With water standing in fields and even flooding in large portions of the Corn Belt, a possible drought is hard to accept. “Even though this spring is too wet, don’t think that we’re immune to drought,” says Elwynn Taylor, Iowa State University climatologist. “The sum of factors indicate that 2008 may be an extreme year.”
 
Long-term Taylor says the next 16 years could see increasingly harsh weather. The current weather pattern is not favorable so far this year, he notes, “and widespread Corn Belt drought is likely.” Taylor points out that the last 17 droughts all started in the Southeast, which is what’s currently happening. Also, the historical average separating major droughts is 19 years. The last major Corn Belt drought occurred in 1988.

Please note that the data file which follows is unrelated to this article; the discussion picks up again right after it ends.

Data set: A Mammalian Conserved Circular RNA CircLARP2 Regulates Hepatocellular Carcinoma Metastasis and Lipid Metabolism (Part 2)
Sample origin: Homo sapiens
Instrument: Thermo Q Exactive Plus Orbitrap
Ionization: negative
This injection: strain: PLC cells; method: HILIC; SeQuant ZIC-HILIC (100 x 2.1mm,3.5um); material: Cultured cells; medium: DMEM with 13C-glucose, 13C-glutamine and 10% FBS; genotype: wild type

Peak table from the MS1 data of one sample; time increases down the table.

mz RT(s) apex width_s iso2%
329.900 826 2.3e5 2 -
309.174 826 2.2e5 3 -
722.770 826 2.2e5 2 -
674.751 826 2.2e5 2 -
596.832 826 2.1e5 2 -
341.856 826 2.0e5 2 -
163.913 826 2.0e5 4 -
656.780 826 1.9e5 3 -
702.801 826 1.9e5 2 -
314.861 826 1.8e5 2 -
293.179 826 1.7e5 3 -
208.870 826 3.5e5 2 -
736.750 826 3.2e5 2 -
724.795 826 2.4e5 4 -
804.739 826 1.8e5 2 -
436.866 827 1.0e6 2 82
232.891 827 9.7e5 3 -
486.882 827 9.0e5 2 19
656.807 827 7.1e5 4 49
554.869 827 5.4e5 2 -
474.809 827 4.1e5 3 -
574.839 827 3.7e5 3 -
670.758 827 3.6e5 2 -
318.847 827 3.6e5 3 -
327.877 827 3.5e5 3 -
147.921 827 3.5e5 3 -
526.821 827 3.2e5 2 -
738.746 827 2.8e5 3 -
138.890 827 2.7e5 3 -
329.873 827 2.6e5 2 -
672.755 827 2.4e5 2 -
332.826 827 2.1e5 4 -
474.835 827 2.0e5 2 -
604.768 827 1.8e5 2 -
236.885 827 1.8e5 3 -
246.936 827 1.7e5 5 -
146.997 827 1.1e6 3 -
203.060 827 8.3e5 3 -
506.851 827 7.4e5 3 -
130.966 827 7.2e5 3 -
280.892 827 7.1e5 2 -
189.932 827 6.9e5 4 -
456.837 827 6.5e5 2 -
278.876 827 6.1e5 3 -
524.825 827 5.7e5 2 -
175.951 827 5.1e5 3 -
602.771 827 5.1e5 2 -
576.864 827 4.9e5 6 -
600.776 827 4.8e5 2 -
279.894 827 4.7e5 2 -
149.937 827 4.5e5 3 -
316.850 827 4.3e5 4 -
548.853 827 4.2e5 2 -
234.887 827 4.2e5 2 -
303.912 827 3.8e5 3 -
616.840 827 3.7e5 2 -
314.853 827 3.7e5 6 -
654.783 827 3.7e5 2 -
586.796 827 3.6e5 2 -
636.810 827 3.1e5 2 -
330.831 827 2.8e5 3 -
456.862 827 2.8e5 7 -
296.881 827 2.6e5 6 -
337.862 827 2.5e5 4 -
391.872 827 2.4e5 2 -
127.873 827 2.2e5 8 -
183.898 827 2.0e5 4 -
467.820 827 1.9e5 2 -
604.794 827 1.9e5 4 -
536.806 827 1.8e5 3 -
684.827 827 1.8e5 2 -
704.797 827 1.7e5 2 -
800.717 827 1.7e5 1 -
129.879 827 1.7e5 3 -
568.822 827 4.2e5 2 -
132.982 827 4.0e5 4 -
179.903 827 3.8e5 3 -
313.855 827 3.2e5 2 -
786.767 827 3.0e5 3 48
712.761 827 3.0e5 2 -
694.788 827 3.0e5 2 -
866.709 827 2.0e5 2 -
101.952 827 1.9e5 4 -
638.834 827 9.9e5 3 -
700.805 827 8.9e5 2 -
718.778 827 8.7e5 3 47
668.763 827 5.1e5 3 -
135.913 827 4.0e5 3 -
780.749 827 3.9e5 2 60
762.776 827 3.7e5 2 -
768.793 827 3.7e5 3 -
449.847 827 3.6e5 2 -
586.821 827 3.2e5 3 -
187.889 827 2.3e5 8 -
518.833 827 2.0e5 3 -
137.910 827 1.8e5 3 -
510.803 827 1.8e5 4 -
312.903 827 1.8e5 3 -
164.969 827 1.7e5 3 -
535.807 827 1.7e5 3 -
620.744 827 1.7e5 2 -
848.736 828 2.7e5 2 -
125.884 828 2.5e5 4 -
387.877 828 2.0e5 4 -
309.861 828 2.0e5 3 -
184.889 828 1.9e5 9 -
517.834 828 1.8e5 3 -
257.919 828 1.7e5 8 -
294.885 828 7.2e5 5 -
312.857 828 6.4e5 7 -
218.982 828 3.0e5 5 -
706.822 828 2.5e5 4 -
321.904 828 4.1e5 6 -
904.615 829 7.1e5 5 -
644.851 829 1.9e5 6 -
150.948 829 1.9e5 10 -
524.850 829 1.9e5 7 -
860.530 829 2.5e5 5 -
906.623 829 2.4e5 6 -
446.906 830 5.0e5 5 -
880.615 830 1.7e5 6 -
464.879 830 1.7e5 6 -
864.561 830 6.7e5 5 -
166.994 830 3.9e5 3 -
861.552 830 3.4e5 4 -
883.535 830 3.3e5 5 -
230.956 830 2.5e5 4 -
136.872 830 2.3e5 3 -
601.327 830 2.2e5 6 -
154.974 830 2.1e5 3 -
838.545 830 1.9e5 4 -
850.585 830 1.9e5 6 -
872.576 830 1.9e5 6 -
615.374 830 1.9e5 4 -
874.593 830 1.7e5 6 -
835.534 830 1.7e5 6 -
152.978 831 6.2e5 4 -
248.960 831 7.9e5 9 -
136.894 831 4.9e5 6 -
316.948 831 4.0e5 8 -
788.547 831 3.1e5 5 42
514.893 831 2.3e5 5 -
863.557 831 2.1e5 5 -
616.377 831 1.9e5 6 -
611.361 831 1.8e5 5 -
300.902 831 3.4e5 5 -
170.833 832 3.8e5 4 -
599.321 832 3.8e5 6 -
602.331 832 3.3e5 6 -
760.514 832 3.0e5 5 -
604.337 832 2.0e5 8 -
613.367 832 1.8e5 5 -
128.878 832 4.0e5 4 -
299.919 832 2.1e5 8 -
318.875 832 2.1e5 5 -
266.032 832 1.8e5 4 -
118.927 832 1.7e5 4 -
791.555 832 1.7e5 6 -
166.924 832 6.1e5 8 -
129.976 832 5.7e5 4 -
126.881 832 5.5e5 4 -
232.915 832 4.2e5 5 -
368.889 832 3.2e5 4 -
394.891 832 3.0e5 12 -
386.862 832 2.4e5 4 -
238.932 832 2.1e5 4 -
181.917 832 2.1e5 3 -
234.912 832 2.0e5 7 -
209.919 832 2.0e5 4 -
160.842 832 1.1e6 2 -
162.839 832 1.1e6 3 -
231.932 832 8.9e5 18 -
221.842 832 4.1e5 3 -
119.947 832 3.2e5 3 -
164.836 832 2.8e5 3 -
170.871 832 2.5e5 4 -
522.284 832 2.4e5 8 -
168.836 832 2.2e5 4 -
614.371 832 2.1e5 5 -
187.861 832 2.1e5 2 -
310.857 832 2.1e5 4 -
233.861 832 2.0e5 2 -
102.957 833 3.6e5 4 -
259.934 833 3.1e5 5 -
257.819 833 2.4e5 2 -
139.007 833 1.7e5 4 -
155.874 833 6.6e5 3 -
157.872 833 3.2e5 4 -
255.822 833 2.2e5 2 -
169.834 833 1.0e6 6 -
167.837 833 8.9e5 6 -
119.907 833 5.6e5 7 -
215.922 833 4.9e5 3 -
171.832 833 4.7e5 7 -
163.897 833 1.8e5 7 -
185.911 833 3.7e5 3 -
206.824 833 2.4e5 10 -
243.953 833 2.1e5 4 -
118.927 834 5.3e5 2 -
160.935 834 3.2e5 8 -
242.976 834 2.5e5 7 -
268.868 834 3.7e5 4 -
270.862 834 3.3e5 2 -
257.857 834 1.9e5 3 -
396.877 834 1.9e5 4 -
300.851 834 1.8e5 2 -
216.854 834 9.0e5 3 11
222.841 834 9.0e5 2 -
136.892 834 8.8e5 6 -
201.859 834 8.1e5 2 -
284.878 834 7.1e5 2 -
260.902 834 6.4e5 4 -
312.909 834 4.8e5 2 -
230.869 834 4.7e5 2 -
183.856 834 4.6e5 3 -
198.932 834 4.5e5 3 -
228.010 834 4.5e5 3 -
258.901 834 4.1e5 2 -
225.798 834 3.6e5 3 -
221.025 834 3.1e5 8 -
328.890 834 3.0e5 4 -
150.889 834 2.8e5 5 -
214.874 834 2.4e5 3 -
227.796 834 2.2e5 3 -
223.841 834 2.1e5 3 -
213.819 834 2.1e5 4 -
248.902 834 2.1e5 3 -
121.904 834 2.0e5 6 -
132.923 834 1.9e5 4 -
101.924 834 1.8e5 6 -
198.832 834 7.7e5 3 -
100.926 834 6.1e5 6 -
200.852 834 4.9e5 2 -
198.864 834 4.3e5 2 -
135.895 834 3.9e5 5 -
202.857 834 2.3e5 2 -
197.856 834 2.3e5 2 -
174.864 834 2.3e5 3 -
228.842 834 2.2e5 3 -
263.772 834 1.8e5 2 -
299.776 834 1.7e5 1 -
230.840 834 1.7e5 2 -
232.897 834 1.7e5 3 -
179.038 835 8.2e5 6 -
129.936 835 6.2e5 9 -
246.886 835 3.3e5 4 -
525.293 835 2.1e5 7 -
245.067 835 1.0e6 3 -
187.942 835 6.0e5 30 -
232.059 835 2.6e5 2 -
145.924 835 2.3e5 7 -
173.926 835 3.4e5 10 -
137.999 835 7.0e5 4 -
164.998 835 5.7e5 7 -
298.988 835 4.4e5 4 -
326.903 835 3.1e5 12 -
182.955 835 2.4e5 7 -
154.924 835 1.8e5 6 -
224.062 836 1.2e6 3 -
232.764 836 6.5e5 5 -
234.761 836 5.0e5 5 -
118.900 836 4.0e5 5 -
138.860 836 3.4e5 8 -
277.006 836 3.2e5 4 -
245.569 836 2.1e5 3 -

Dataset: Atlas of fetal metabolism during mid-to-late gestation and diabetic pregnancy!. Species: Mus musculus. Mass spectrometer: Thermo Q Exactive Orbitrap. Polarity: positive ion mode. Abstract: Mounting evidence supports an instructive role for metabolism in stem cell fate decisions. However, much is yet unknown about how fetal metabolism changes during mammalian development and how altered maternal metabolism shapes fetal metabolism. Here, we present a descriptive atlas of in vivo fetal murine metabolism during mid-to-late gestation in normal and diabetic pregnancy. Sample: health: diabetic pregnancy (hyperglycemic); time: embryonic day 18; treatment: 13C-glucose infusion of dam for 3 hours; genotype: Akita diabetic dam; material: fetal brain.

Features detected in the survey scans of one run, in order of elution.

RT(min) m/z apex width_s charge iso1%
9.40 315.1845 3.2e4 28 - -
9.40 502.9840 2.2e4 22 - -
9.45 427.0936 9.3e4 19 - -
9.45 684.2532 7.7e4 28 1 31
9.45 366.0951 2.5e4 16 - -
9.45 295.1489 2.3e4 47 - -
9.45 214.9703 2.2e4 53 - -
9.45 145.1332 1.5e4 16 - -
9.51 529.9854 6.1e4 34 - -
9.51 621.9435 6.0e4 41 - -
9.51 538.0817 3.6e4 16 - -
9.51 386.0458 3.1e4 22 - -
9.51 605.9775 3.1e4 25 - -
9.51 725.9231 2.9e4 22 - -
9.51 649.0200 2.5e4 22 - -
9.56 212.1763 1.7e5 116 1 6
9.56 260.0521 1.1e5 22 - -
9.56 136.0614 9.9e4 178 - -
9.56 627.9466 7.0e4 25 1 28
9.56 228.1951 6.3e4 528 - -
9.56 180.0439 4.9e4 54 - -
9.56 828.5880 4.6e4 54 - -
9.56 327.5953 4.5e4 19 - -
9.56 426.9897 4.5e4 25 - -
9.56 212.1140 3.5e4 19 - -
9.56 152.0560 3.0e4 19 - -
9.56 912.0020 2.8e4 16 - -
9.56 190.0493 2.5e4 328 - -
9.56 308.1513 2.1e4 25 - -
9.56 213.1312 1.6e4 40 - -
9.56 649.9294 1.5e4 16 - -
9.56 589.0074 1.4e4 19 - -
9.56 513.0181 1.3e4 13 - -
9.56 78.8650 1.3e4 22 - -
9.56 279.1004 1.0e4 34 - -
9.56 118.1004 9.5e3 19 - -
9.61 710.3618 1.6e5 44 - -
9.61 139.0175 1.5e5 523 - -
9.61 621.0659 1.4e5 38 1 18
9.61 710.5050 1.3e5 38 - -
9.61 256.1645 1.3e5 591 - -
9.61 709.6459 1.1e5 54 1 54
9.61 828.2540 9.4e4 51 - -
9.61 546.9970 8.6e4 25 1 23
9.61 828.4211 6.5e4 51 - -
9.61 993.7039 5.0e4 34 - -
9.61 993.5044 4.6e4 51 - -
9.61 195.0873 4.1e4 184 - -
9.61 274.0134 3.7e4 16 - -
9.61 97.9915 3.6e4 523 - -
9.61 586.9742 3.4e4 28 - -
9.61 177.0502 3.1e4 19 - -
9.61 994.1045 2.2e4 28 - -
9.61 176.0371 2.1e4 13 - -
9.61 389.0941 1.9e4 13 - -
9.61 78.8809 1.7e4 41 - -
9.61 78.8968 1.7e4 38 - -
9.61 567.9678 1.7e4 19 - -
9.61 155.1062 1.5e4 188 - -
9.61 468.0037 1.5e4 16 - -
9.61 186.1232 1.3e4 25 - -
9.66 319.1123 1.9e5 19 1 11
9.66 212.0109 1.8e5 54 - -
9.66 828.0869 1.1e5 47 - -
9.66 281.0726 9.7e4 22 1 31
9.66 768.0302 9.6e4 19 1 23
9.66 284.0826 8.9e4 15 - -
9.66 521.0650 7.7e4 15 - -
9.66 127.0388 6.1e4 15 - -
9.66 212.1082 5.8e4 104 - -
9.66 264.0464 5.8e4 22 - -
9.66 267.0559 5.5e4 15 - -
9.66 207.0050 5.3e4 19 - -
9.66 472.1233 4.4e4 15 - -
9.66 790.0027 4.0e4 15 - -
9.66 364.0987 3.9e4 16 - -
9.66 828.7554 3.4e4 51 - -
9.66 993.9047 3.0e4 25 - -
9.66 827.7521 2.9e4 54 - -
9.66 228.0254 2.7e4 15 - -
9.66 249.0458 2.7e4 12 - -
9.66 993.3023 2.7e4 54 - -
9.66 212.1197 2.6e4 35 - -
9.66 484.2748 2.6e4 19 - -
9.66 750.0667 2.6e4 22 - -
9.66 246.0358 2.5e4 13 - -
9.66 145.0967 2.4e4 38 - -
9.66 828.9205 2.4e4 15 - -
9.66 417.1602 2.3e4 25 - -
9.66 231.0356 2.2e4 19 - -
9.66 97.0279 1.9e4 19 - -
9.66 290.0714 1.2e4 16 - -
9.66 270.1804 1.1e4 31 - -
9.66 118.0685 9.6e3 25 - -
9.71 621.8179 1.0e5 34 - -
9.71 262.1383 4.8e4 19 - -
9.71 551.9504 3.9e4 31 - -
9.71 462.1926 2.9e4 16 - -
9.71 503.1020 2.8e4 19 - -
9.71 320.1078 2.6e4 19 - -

Several bias factors affect the 2008 weather pattern, including La Niña. Considered on its own merits, La Nina presents a 72 percent chance of this year's corn crop producing a below trend yields. However, La Niña is fading and the risk has declined, Taylor says. Other risk factors are this year's cool, wet spring as well as last year's drought in the Southeast.

“We’ve never had a record high harvest when we had a cool, wet spring,” Taylor says.

Another climatological factor is the Benner Cycle, which Taylor says also is signaling that it's time for another drought. “We’re due,” he warns.